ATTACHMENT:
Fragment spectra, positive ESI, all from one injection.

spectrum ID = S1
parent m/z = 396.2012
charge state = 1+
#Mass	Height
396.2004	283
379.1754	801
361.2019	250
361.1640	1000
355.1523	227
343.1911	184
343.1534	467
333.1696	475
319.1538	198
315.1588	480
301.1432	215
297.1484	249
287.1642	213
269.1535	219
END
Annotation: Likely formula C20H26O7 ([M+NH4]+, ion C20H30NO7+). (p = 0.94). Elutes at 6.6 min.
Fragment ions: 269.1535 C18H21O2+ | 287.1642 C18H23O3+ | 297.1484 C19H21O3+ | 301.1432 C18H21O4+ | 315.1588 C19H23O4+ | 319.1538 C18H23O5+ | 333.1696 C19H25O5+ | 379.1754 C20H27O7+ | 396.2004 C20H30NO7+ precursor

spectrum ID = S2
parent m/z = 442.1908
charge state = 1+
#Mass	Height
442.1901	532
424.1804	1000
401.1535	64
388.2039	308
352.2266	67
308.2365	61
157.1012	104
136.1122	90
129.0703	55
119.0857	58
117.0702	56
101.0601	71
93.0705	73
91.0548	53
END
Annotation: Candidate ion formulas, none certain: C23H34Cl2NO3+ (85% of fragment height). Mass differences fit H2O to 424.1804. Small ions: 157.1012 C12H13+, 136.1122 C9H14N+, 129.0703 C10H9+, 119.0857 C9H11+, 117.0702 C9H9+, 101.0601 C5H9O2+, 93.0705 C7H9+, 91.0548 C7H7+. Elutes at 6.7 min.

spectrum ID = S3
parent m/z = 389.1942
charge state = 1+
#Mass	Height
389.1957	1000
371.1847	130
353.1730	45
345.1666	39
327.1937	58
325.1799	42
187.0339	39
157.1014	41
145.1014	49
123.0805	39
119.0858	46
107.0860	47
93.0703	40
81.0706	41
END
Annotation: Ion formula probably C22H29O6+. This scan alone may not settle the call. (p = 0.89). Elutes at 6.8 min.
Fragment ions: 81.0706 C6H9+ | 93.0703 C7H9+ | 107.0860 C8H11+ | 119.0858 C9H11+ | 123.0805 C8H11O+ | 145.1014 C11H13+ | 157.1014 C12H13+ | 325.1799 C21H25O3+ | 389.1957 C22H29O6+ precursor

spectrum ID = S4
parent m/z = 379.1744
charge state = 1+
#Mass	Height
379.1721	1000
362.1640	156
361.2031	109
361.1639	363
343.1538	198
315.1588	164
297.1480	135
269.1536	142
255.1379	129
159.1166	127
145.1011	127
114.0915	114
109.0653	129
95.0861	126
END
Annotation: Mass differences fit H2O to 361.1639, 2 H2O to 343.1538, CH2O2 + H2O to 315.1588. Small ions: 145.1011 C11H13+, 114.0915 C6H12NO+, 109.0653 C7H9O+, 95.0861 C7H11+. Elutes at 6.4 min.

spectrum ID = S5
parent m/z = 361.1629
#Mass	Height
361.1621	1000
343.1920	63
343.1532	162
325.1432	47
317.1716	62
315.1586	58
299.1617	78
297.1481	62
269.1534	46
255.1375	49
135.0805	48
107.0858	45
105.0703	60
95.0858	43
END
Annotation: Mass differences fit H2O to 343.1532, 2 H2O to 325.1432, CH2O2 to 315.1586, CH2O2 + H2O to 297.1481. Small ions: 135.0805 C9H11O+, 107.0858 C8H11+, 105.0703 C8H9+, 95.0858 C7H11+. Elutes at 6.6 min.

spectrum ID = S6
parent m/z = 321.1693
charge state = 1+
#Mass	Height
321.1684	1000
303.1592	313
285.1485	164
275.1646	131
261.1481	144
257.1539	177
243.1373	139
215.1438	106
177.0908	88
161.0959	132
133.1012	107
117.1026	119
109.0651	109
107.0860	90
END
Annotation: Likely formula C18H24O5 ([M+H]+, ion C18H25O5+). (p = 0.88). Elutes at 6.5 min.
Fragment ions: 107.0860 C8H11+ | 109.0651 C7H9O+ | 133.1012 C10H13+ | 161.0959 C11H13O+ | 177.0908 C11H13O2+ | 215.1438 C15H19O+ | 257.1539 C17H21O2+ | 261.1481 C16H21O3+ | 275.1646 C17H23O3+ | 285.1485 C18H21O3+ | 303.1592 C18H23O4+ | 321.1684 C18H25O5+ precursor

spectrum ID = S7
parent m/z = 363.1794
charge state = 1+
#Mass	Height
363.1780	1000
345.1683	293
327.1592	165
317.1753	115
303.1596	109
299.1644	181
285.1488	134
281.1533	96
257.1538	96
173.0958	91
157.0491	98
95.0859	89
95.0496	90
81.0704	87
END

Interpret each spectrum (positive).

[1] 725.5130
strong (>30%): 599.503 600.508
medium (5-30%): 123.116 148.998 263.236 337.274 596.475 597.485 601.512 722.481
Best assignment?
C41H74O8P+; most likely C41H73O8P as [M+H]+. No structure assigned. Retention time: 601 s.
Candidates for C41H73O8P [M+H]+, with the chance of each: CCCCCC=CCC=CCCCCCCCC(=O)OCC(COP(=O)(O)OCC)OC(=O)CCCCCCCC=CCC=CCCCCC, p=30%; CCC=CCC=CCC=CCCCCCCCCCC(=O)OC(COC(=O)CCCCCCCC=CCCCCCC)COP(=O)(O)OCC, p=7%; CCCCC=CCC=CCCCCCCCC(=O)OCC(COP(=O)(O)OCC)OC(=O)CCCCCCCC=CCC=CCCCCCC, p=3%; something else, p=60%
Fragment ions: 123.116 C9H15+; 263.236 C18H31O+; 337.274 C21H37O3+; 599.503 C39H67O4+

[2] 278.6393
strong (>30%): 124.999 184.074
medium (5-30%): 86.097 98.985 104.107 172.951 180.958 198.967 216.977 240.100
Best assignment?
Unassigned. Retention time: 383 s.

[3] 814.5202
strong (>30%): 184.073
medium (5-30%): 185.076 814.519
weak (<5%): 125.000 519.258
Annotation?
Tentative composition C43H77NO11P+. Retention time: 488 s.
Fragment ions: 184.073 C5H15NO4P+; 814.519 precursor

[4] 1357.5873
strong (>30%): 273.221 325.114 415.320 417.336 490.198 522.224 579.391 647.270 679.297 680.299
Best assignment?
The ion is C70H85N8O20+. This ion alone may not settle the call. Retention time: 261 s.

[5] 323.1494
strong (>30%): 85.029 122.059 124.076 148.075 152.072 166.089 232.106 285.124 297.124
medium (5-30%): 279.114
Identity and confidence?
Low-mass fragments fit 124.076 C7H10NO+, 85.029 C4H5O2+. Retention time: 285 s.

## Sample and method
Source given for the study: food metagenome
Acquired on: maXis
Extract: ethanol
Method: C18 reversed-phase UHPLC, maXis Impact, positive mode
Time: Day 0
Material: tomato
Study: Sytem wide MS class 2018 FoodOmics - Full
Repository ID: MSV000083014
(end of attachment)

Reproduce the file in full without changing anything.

Fragment spectra, positive ESI, all from one injection.

spectrum ID = S1
parent m/z = 396.2012
charge state = 1+
#Mass	Height
396.2004	283
379.1754	801
361.2019	250
361.1640	1000
355.1523	227
343.1911	184
343.1534	467
333.1696	475
319.1538	198
315.1588	480
301.1432	215
297.1484	249
287.1642	213
269.1535	219
END
Annotation: Likely formula C20H26O7 ([M+NH4]+, ion C20H30NO7+). (p = 0.94). Elutes at 6.6 min.
Fragment ions: 269.1535 C18H21O2+ | 287.1642 C18H23O3+ | 297.1484 C19H21O3+ | 301.1432 C18H21O4+ | 315.1588 C19H23O4+ | 319.1538 C18H23O5+ | 333.1696 C19H25O5+ | 379.1754 C20H27O7+ | 396.2004 C20H30NO7+ precursor

spectrum ID = S2
parent m/z = 442.1908
charge state = 1+
#Mass	Height
442.1901	532
424.1804	1000
401.1535	64
388.2039	308
352.2266	67
308.2365	61
157.1012	104
136.1122	90
129.0703	55
119.0857	58
117.0702	56
101.0601	71
93.0705	73
91.0548	53
END
Annotation: Candidate ion formulas, none certain: C23H34Cl2NO3+ (85% of fragment height). Mass differences fit H2O to 424.1804. Small ions: 157.1012 C12H13+, 136.1122 C9H14N+, 129.0703 C10H9+, 119.0857 C9H11+, 117.0702 C9H9+, 101.0601 C5H9O2+, 93.0705 C7H9+, 91.0548 C7H7+. Elutes at 6.7 min.

spectrum ID = S3
parent m/z = 389.1942
charge state = 1+
#Mass	Height
389.1957	1000
371.1847	130
353.1730	45
345.1666	39
327.1937	58
325.1799	42
187.0339	39
157.1014	41
145.1014	49
123.0805	39
119.0858	46
107.0860	47
93.0703	40
81.0706	41
END
Annotation: Ion formula probably C22H29O6+. This scan alone may not settle the call. (p = 0.89). Elutes at 6.8 min.
Fragment ions: 81.0706 C6H9+ | 93.0703 C7H9+ | 107.0860 C8H11+ | 119.0858 C9H11+ | 123.0805 C8H11O+ | 145.1014 C11H13+ | 157.1014 C12H13+ | 325.1799 C21H25O3+ | 389.1957 C22H29O6+ precursor

spectrum ID = S4
parent m/z = 379.1744
charge state = 1+
#Mass	Height
379.1721	1000
362.1640	156
361.2031	109
361.1639	363
343.1538	198
315.1588	164
297.1480	135
269.1536	142
255.1379	129
159.1166	127
145.1011	127
114.0915	114
109.0653	129
95.0861	126
END
Annotation: Mass differences fit H2O to 361.1639, 2 H2O to 343.1538, CH2O2 + H2O to 315.1588. Small ions: 145.1011 C11H13+, 114.0915 C6H12NO+, 109.0653 C7H9O+, 95.0861 C7H11+. Elutes at 6.4 min.

spectrum ID = S5
parent m/z = 361.1629
#Mass	Height
361.1621	1000
343.1920	63
343.1532	162
325.1432	47
317.1716	62
315.1586	58
299.1617	78
297.1481	62
269.1534	46
255.1375	49
135.0805	48
107.0858	45
105.0703	60
95.0858	43
END
Annotation: Mass differences fit H2O to 343.1532, 2 H2O to 325.1432, CH2O2 to 315.1586, CH2O2 + H2O to 297.1481. Small ions: 135.0805 C9H11O+, 107.0858 C8H11+, 105.0703 C8H9+, 95.0858 C7H11+. Elutes at 6.6 min.

spectrum ID = S6
parent m/z = 321.1693
charge state = 1+
#Mass	Height
321.1684	1000
303.1592	313
285.1485	164
275.1646	131
261.1481	144
257.1539	177
243.1373	139
215.1438	106
177.0908	88
161.0959	132
133.1012	107
117.1026	119
109.0651	109
107.0860	90
END
Annotation: Likely formula C18H24O5 ([M+H]+, ion C18H25O5+). (p = 0.88). Elutes at 6.5 min.
Fragment ions: 107.0860 C8H11+ | 109.0651 C7H9O+ | 133.1012 C10H13+ | 161.0959 C11H13O+ | 177.0908 C11H13O2+ | 215.1438 C15H19O+ | 257.1539 C17H21O2+ | 261.1481 C16H21O3+ | 275.1646 C17H23O3+ | 285.1485 C18H21O3+ | 303.1592 C18H23O4+ | 321.1684 C18H25O5+ precursor

spectrum ID = S7
parent m/z = 363.1794
charge state = 1+
#Mass	Height
363.1780	1000
345.1683	293
327.1592	165
317.1753	115
303.1596	109
299.1644	181
285.1488	134
281.1533	96
257.1538	96
173.0958	91
157.0491	98
95.0859	89
95.0496	90
81.0704	87
END

Interpret each spectrum (positive).

[1] 725.5130
strong (>30%): 599.503 600.508
medium (5-30%): 123.116 148.998 263.236 337.274 596.475 597.485 601.512 722.481
Best assignment?
C41H74O8P+; most likely C41H73O8P as [M+H]+. No structure assigned. Retention time: 601 s.
Candidates for C41H73O8P [M+H]+, with the chance of each: CCCCCC=CCC=CCCCCCCCC(=O)OCC(COP(=O)(O)OCC)OC(=O)CCCCCCCC=CCC=CCCCCC, p=30%; CCC=CCC=CCC=CCCCCCCCCCC(=O)OC(COC(=O)CCCCCCCC=CCCCCCC)COP(=O)(O)OCC, p=7%; CCCCC=CCC=CCCCCCCCC(=O)OCC(COP(=O)(O)OCC)OC(=O)CCCCCCCC=CCC=CCCCCCC, p=3%; something else, p=60%
Fragment ions: 123.116 C9H15+; 263.236 C18H31O+; 337.274 C21H37O3+; 599.503 C39H67O4+

[2] 278.6393
strong (>30%): 124.999 184.074
medium (5-30%): 86.097 98.985 104.107 172.951 180.958 198.967 216.977 240.100
Best assignment?
Unassigned. Retention time: 383 s.

[3] 814.5202
strong (>30%): 184.073
medium (5-30%): 185.076 814.519
weak (<5%): 125.000 519.258
Annotation?
Tentative composition C43H77NO11P+. Retention time: 488 s.
Fragment ions: 184.073 C5H15NO4P+; 814.519 precursor

[4] 1357.5873
strong (>30%): 273.221 325.114 415.320 417.336 490.198 522.224 579.391 647.270 679.297 680.299
Best assignment?
The ion is C70H85N8O20+. This ion alone may not settle the call. Retention time: 261 s.

[5] 323.1494
strong (>30%): 85.029 122.059 124.076 148.075 152.072 166.089 232.106 285.124 297.124
medium (5-30%): 279.114
Identity and confidence?
Low-mass fragments fit 124.076 C7H10NO+, 85.029 C4H5O2+. Retention time: 285 s.

## Sample and method
Source given for the study: food metagenome
Acquired on: maXis
Extract: ethanol
Method: C18 reversed-phase UHPLC, maXis Impact, positive mode
Time: Day 0
Material: tomato
Study: Sytem wide MS class 2018 FoodOmics - Full
Repository ID: MSV000083014